The airframe was then stripped of all masking except to the cockpit glazing and checked over for any small areas that needed to be touched in before the paint was sealed with two hand brushed coats of Future/Klear varnish to give a smooth base for the decals.

The Chris Busbridge Decals sheet no CB32002 is printed by Fantasy Printshop to their usual good standard and at the time of writing was still available from them at £10-95. The sheet provides all of the code letters and numerals and unit badges for each subject but only one set of wing insignia. The decals went on easily without assistance from setting solutions. Airframe stencilling came from the Revell sheet since I assumed that the German language stencils would have remained unaltered.

A last coat of Klear sealed the decals and the aircraft began to take shape with the installation of the cowl side intake, landing gear, drop tank, aileron mass balances and aerials. The Hasegawa air filter fixed onto the cowl intake without fuss and Trumpeter’s under wing cannon assemblies glued into place as though they had been designed for the Revell kit. The propeller assembly was glued in place. A light coating of Tamiya Smoke was airbrushed to lower cowl and fuselage sides to provide some exhaust stains.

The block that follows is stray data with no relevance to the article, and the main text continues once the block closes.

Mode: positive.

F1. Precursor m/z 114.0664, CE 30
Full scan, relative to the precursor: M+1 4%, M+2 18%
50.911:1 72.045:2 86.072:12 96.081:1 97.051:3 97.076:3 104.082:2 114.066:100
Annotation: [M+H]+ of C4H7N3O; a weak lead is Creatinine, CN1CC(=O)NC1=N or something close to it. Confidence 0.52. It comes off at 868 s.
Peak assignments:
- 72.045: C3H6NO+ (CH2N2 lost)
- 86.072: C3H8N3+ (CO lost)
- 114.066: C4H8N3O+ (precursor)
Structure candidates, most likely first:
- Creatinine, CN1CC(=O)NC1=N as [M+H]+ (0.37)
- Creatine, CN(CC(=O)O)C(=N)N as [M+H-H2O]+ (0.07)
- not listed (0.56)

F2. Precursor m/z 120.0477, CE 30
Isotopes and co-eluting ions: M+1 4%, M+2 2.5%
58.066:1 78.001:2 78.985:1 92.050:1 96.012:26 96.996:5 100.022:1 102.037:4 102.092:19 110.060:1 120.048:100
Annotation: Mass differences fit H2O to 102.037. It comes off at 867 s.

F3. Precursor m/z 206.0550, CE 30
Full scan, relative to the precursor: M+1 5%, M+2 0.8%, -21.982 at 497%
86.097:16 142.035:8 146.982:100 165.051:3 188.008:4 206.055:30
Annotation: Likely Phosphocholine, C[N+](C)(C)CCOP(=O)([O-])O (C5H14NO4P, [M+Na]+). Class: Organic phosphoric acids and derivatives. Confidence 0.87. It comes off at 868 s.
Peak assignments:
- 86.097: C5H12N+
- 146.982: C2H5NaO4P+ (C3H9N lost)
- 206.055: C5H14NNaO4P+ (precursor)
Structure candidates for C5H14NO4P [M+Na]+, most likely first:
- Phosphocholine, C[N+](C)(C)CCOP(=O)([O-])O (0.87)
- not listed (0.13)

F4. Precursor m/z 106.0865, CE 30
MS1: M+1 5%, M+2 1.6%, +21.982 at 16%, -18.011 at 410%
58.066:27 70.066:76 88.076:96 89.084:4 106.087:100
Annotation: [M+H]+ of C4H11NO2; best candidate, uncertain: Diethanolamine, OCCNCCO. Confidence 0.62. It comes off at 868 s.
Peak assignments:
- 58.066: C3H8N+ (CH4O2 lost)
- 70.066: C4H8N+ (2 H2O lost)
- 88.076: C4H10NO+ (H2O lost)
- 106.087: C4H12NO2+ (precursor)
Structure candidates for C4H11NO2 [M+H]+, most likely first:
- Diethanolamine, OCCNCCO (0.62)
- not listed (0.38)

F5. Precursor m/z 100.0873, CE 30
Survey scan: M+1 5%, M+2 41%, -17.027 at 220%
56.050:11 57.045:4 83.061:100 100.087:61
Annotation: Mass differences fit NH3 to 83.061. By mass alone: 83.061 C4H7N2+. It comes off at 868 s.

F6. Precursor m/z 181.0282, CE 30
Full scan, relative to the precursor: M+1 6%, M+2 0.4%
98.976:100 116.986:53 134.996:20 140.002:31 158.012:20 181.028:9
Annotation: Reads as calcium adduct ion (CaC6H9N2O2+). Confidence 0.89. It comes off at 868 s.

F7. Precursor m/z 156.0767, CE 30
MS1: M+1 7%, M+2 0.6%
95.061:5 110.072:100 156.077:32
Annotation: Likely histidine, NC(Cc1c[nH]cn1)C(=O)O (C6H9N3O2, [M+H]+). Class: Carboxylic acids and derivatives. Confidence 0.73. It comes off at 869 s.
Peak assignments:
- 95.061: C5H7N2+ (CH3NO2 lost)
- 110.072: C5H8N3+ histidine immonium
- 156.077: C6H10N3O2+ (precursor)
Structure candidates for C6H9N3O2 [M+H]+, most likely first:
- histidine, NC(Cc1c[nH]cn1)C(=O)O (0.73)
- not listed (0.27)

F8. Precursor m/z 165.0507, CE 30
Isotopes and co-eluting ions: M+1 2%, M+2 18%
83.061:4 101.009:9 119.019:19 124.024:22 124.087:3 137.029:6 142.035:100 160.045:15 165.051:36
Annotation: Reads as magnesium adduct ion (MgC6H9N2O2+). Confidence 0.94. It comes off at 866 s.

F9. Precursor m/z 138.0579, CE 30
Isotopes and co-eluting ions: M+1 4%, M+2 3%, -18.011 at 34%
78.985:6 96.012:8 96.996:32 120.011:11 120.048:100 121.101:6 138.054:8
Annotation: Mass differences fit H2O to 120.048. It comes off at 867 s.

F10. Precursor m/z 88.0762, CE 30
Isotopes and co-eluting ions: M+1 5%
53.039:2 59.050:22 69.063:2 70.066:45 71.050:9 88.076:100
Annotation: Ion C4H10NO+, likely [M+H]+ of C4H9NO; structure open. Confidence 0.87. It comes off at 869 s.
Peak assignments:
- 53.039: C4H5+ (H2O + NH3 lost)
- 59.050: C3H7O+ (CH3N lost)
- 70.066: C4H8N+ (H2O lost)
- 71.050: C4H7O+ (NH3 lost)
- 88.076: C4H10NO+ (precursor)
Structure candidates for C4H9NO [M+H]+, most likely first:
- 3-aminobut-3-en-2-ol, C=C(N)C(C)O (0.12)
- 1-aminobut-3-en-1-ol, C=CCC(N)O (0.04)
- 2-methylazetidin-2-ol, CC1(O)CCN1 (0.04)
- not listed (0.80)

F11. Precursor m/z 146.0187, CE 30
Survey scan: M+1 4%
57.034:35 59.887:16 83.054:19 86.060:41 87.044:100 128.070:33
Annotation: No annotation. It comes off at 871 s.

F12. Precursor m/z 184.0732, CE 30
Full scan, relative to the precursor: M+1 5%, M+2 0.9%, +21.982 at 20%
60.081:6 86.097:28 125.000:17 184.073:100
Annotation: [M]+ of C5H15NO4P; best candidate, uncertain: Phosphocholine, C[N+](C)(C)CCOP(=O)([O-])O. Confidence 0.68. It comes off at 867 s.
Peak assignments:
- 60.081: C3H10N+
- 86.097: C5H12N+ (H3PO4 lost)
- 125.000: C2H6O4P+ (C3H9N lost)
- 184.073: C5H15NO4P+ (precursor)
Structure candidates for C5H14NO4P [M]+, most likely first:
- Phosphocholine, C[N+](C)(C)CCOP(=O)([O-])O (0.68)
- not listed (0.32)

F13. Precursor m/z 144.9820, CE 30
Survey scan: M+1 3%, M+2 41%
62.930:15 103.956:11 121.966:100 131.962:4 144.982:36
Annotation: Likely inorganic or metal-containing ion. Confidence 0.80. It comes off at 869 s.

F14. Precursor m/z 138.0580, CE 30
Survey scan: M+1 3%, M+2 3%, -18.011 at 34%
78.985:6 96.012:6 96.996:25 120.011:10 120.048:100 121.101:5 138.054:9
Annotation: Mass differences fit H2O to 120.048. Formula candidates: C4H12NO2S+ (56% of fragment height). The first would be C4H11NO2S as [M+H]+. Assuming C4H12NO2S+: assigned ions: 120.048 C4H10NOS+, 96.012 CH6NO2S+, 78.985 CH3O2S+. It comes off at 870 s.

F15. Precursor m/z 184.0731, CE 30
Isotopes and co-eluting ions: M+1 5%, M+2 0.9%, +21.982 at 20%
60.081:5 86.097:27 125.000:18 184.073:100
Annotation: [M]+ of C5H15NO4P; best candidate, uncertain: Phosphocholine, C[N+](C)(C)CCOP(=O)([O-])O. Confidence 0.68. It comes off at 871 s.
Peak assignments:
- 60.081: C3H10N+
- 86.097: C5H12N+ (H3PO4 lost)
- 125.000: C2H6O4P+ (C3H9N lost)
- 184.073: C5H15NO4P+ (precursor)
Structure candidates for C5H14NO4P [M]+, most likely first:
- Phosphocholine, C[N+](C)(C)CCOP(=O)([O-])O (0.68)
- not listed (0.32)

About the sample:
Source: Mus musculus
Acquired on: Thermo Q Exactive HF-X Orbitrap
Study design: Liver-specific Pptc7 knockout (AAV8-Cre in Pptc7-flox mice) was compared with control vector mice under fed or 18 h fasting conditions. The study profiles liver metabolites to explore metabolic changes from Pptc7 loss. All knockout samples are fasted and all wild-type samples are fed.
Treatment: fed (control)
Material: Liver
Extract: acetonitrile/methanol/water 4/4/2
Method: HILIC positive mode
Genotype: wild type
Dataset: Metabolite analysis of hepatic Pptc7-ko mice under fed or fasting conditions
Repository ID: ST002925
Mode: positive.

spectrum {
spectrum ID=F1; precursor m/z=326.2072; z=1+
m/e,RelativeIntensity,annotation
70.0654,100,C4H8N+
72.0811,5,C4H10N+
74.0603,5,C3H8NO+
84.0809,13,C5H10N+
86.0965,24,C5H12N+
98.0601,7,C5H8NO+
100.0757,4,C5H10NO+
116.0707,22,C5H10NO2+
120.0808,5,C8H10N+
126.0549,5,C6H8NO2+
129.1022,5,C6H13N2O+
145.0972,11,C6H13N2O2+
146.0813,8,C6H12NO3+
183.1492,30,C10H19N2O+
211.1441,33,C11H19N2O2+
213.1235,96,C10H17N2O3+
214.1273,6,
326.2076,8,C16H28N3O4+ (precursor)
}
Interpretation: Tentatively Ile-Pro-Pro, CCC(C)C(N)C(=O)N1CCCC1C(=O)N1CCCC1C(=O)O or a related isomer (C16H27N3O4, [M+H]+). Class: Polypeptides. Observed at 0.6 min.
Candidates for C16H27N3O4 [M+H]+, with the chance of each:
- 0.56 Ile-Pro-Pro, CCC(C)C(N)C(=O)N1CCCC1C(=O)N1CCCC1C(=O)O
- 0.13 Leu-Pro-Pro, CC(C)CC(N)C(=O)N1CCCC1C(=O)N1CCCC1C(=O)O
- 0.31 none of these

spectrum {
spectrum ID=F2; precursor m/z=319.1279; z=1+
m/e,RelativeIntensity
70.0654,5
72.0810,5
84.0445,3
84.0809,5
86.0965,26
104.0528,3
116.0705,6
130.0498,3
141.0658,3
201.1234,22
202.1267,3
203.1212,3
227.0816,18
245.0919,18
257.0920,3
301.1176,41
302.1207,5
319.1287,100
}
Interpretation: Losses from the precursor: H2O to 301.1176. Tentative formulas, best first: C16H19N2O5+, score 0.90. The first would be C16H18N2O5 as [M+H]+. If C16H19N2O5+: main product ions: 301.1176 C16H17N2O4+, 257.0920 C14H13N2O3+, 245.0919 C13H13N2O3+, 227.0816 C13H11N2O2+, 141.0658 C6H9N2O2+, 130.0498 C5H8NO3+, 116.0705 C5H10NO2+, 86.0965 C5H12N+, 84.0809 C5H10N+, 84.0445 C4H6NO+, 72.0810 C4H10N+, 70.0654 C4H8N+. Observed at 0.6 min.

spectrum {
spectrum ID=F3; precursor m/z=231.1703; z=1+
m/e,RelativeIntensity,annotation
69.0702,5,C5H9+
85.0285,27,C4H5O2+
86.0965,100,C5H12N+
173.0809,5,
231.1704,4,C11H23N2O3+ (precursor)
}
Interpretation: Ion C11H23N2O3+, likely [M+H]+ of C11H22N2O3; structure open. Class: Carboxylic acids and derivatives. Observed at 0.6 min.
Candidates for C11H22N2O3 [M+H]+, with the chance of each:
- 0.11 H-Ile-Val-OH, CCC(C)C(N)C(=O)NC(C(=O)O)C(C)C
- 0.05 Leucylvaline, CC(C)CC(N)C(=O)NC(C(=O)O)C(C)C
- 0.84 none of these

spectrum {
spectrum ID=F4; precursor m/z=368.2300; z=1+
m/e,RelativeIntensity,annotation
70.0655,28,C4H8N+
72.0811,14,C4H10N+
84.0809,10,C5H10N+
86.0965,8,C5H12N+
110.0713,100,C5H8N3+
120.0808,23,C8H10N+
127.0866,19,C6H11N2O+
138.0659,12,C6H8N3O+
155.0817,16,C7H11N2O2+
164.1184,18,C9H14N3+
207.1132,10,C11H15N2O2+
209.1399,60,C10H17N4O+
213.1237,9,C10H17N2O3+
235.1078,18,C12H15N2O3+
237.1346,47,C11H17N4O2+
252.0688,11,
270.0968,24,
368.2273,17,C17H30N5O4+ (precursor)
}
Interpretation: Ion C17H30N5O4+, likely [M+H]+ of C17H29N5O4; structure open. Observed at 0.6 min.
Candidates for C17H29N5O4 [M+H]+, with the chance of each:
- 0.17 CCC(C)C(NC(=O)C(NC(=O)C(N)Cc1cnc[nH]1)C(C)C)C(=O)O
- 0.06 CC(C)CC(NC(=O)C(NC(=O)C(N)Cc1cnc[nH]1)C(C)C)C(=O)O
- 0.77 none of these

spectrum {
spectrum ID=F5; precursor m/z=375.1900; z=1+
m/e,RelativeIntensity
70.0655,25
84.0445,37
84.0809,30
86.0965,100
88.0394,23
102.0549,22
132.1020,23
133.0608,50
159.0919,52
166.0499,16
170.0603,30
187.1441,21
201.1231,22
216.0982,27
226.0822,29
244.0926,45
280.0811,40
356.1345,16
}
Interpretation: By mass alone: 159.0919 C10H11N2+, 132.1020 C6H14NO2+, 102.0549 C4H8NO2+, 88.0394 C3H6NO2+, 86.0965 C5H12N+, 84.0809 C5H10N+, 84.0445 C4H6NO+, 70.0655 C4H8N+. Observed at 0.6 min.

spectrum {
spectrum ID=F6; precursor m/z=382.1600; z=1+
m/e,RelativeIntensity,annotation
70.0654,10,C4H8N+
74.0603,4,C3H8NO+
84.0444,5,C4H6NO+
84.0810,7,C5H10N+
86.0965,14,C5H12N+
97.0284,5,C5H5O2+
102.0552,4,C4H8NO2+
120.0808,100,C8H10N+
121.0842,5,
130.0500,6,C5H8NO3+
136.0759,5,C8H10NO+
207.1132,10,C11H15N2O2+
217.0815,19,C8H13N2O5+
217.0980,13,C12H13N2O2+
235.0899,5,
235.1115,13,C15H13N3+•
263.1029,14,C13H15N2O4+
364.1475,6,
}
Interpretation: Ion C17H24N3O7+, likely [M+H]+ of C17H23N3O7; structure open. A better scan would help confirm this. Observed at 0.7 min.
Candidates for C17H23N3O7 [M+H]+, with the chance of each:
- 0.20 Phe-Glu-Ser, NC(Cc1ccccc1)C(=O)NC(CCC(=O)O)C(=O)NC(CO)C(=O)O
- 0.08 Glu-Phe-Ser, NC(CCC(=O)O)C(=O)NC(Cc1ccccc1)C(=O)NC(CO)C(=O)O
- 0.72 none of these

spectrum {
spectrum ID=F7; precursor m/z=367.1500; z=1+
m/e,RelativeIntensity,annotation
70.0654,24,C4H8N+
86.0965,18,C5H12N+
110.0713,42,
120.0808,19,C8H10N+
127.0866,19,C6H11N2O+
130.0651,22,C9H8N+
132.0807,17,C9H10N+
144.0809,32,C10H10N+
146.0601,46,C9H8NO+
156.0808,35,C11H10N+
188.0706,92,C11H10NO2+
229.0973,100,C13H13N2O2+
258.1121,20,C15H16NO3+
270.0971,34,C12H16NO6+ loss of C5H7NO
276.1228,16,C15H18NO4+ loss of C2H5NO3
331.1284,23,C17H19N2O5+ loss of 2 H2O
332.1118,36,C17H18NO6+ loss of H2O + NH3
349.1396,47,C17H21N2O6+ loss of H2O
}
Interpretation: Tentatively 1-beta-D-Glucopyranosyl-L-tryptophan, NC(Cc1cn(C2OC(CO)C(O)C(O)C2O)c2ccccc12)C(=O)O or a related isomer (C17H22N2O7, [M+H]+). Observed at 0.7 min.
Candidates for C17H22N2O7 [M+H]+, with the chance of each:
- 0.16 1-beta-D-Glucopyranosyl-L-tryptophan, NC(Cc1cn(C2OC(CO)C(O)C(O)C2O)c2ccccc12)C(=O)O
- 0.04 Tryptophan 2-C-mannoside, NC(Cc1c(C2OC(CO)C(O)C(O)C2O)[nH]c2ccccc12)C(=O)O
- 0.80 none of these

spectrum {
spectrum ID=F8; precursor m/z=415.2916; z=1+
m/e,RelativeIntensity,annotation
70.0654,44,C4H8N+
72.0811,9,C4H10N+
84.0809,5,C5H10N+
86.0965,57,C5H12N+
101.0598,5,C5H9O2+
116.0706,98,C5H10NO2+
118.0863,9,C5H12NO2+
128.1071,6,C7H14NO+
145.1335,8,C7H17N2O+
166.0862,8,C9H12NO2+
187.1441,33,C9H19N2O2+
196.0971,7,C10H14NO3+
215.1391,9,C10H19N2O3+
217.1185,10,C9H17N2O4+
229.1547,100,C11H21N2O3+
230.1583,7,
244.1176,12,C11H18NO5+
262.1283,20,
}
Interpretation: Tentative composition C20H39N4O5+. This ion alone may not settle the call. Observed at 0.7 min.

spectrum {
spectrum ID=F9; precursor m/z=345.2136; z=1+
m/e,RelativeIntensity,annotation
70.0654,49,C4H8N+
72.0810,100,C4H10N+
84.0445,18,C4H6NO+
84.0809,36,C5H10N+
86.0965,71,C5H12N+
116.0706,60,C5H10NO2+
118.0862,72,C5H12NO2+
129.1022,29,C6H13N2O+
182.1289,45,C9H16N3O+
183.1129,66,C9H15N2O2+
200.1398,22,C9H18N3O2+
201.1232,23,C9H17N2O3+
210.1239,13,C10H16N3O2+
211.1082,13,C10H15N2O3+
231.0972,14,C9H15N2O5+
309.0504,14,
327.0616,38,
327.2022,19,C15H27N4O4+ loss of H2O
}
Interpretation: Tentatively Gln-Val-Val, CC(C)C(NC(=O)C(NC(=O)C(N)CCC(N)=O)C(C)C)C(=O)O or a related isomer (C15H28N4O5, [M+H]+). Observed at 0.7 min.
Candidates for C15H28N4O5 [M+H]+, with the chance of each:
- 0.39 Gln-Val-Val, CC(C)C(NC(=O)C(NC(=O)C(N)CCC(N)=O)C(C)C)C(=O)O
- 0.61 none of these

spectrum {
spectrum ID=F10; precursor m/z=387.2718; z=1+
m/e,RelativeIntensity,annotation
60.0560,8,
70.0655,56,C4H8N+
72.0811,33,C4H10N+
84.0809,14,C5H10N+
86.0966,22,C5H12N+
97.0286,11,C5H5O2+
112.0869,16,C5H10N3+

The whole airframe was sprayed with Xtracrylix flat varnish, and then received a generous wash of hand-brushed Pro Modeller Earth Brown, most of which was wiped away with a damp sponge to leave just a trace of dirt. The canopy masking could finally be removed.

The final detail was to add the wing tip light covers.


Revell’s 109G-6 is amazing value for money, certainly in the UK market place. It is a little fiddly to build with the number of inserts and options on the airframe, and if money were no object, I would still go for the Hasegawa equivalent, but that would be fully three times the price. At three Revell for the price of one Hasegawa I have already ordered two more for my stash.

The object of the exercise was to illustrate the peculiar colour schemes of the Regia Aeronautica 109s and I am happy with the result.

Revell’s offering has scope for those who like to go to town with aftermarket and super detailing, yet it is a satisfying build with minimal alteration.


Regia Aeronautica Vol.1 & Vol.2 by F. D’Amico and G. Valentini. Squadron Signal Publications 1986.

Frank Reynolds

November 2017


Project courtesy of my wallet.